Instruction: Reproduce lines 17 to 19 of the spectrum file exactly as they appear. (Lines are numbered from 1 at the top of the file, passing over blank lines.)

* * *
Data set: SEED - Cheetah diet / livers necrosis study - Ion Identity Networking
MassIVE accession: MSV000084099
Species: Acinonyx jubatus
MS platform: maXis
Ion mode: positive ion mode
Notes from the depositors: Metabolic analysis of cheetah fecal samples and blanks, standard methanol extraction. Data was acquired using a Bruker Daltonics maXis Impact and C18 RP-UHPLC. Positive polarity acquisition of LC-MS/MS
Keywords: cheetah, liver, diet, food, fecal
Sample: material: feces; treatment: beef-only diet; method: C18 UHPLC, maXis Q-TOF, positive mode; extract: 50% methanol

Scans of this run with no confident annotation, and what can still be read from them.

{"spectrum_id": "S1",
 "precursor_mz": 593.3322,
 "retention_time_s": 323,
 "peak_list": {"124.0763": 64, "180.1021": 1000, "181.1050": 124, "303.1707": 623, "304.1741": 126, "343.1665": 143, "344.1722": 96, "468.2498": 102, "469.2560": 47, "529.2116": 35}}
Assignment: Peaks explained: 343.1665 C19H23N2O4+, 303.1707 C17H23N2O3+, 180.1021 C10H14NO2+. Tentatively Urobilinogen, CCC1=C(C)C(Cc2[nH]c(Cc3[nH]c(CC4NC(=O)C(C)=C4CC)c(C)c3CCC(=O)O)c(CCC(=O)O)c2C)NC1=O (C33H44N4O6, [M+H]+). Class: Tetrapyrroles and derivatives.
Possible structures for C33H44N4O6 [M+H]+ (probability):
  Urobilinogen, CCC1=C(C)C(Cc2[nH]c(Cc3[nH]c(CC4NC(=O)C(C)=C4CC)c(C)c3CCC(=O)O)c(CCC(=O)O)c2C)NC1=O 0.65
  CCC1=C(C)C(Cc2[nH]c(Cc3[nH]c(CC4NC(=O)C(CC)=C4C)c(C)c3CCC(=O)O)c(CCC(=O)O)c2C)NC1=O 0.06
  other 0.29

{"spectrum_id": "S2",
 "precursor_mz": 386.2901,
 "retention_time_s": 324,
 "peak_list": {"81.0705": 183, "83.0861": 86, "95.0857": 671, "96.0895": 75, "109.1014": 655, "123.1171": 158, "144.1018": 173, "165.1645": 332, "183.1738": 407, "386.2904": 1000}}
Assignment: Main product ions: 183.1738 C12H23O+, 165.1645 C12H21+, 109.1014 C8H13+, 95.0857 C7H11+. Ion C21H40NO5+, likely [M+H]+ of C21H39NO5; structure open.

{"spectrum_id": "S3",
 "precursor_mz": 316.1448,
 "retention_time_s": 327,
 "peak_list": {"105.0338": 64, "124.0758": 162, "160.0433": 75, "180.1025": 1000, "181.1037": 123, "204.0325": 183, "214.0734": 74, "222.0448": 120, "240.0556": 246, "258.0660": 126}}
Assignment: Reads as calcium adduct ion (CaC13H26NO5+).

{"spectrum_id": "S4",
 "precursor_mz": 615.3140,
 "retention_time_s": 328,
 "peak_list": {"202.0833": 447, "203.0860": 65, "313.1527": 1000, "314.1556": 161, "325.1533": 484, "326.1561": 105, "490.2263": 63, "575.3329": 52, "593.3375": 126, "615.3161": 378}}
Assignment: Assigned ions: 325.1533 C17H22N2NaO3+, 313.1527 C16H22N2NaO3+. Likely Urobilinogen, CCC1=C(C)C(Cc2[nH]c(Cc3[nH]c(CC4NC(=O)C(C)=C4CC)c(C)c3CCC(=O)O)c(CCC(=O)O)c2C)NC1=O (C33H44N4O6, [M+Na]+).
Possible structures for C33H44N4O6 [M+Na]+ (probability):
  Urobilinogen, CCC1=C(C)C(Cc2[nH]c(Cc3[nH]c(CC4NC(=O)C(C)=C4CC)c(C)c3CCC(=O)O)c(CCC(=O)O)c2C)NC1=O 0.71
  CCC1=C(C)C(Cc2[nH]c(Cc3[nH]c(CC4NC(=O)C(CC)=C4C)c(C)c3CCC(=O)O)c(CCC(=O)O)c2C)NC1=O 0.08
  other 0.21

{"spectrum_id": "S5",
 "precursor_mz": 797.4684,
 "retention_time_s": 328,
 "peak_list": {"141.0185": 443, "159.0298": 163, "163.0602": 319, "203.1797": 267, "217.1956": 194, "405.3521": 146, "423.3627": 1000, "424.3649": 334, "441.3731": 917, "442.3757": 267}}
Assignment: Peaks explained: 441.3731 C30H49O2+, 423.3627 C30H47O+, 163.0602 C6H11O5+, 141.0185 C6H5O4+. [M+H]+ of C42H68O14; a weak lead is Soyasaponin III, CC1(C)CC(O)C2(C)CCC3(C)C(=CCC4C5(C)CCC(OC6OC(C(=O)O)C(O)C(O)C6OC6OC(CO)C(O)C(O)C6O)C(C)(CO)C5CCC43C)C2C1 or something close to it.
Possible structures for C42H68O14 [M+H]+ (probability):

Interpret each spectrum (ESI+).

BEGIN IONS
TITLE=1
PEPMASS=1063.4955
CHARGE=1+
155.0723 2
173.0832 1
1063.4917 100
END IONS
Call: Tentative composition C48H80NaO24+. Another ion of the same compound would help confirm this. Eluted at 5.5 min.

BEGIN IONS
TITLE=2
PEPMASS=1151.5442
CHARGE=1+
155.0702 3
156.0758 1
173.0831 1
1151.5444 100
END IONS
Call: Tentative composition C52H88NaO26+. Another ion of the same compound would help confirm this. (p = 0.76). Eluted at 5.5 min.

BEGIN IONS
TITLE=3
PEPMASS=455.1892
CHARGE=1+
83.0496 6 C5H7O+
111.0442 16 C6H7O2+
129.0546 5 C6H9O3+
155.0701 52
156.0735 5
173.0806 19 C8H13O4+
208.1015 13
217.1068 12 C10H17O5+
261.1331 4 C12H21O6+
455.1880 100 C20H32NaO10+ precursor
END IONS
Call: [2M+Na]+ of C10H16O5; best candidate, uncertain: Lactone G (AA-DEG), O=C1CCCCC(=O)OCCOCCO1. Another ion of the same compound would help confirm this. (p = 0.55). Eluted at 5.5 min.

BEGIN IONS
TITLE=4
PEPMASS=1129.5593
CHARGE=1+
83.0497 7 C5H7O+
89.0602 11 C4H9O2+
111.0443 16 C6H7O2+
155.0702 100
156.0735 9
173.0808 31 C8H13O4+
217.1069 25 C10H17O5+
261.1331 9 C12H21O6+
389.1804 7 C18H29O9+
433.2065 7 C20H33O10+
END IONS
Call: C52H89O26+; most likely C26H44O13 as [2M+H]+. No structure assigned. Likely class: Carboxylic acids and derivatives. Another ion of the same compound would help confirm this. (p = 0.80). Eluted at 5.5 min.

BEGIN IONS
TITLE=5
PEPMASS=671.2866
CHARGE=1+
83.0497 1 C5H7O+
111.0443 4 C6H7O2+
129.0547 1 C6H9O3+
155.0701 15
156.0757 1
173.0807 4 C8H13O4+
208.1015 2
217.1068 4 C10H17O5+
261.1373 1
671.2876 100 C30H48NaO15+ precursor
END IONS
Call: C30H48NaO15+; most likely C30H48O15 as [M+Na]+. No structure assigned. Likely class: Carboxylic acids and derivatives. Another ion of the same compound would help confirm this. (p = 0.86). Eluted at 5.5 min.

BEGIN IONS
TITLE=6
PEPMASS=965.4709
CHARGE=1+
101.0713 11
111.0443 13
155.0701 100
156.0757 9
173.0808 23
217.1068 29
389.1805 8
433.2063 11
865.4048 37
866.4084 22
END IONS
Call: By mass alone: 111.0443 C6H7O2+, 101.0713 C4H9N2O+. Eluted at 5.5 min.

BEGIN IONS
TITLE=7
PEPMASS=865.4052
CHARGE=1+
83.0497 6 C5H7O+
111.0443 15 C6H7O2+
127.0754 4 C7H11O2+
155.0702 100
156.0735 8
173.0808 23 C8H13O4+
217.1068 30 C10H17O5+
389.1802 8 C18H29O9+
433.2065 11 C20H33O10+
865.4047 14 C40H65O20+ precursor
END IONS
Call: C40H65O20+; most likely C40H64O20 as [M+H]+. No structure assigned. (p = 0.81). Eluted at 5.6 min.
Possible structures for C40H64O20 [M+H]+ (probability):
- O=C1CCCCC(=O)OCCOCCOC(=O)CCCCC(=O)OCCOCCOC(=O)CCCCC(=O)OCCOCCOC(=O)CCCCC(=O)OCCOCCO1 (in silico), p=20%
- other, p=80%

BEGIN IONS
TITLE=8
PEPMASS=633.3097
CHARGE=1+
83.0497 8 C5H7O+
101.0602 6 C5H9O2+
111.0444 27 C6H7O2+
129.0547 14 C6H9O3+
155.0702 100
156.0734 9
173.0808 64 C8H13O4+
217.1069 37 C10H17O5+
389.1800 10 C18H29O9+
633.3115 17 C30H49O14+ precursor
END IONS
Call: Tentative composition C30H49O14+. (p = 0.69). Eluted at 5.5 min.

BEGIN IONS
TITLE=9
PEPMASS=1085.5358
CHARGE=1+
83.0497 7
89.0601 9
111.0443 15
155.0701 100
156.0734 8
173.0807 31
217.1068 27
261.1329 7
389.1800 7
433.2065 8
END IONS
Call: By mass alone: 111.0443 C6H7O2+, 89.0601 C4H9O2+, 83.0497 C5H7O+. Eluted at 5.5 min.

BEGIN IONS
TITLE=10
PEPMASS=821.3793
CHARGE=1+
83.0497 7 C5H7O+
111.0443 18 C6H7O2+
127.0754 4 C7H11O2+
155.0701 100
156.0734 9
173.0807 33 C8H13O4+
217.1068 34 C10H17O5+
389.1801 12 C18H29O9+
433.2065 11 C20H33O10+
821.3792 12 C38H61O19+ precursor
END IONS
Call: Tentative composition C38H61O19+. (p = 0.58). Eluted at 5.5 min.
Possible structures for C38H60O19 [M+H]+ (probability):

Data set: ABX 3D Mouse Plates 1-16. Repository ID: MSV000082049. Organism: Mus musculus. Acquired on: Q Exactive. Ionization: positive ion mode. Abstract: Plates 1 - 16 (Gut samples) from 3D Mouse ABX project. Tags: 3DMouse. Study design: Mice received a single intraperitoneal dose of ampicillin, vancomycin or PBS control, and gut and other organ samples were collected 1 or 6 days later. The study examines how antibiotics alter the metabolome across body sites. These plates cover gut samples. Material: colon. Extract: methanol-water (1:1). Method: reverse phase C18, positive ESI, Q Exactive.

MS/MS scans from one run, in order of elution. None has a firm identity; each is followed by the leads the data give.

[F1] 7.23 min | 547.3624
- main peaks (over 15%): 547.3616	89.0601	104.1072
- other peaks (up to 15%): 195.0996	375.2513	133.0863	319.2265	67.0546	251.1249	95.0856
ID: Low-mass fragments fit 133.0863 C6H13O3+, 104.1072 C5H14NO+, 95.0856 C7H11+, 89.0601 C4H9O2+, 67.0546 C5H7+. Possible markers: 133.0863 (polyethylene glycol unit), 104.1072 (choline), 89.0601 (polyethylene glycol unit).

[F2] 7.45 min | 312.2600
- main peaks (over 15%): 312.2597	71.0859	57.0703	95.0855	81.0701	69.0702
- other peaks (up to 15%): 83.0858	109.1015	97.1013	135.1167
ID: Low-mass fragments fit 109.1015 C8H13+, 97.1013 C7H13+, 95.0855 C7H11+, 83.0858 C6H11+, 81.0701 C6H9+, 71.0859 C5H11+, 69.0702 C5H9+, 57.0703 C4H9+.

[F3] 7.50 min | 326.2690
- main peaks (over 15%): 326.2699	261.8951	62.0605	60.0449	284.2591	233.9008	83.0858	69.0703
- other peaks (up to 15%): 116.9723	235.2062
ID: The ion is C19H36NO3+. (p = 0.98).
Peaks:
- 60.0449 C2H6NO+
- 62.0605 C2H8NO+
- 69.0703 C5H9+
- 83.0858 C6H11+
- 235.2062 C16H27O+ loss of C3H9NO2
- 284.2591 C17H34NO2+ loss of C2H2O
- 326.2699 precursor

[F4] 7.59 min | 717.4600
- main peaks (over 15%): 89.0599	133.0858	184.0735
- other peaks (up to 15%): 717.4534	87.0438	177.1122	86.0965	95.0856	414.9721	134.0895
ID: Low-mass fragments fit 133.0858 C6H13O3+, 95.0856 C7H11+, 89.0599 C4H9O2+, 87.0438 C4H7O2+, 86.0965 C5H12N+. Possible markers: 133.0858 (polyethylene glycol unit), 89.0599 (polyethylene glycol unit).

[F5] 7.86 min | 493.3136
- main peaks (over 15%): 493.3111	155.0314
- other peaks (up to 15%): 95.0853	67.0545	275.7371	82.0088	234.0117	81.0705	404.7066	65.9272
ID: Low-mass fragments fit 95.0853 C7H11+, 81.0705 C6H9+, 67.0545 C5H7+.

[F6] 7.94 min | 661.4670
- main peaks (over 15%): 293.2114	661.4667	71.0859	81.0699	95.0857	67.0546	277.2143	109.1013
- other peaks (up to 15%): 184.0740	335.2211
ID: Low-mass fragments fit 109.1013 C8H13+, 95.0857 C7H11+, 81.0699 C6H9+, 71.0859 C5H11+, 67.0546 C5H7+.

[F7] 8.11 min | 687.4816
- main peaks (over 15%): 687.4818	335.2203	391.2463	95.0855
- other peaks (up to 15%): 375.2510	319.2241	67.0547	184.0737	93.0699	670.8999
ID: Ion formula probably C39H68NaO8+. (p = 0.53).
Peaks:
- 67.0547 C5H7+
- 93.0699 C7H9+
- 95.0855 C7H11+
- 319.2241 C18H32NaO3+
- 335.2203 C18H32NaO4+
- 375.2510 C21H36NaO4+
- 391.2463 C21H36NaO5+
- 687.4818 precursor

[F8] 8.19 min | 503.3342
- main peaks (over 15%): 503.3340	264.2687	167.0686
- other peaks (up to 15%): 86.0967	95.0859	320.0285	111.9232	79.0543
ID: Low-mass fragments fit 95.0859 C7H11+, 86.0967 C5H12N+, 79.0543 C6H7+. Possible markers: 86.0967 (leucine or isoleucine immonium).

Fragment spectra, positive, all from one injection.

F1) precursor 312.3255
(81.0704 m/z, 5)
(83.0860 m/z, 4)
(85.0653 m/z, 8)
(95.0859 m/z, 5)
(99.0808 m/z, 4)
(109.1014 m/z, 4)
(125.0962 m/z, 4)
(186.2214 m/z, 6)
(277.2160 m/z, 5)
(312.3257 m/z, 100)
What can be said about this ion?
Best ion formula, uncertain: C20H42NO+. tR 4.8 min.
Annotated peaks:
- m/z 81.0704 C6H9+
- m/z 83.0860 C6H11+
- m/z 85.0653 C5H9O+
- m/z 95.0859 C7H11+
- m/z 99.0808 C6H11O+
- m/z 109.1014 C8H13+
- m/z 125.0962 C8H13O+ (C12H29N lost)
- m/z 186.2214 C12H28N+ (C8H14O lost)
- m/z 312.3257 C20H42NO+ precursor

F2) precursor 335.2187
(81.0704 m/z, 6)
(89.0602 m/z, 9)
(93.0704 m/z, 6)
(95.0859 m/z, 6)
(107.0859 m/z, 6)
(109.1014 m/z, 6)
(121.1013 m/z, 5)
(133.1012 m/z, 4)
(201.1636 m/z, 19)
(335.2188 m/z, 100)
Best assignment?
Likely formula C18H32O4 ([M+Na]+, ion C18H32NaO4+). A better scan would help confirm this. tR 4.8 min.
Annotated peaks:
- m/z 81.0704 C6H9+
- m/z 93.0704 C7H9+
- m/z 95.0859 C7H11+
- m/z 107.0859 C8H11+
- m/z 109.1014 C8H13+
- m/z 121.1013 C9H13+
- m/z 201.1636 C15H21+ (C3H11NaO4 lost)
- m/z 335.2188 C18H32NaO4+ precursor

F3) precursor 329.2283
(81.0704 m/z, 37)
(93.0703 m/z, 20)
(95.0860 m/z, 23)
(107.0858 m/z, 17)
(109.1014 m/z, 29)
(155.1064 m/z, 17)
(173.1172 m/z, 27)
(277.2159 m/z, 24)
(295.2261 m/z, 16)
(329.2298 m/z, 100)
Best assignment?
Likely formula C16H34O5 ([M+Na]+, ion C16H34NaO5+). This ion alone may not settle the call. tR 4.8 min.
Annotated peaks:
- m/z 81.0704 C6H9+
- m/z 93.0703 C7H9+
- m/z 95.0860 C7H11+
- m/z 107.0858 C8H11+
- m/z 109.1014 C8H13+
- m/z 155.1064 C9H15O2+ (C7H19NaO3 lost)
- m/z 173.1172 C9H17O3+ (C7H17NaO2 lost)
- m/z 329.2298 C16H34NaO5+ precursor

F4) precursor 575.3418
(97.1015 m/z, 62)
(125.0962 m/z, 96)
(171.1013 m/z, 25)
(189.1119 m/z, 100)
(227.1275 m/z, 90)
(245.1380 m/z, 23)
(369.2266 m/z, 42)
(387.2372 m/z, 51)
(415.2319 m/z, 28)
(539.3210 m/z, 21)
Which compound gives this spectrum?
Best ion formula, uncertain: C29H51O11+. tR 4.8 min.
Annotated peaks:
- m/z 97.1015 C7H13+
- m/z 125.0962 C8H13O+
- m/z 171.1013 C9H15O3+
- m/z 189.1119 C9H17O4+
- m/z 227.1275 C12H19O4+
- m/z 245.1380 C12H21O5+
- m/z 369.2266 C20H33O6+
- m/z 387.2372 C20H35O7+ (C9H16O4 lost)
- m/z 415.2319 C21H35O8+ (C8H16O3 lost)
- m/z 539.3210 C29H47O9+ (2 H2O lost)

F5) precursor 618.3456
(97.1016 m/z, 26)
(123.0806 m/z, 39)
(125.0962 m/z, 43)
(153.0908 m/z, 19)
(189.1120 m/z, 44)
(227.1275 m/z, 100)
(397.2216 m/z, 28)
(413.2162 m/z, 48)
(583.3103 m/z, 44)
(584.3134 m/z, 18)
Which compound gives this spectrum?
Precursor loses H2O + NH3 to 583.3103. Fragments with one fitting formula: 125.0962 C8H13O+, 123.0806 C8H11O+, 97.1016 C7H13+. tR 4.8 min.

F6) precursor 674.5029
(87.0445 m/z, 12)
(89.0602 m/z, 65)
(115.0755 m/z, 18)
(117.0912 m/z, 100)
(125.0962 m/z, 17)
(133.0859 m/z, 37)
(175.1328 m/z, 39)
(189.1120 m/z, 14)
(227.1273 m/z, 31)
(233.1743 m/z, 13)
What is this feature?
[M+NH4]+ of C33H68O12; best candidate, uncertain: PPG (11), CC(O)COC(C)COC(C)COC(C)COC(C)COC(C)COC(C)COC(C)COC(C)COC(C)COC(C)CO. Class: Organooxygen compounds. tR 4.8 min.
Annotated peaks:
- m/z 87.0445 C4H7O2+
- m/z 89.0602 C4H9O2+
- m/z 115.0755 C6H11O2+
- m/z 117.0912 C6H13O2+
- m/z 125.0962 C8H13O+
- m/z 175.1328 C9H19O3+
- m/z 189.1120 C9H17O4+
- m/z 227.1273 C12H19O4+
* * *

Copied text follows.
  CCC1=C(C)C(Cc2[nH]c(Cc3[nH]c(CC4NC(=O)C(CC)=C4C)c(C)c3CCC(=O)O)c(CCC(=O)O)c2C)NC1=O 0.06
  other 0.29

{"spectrum_id": "S2",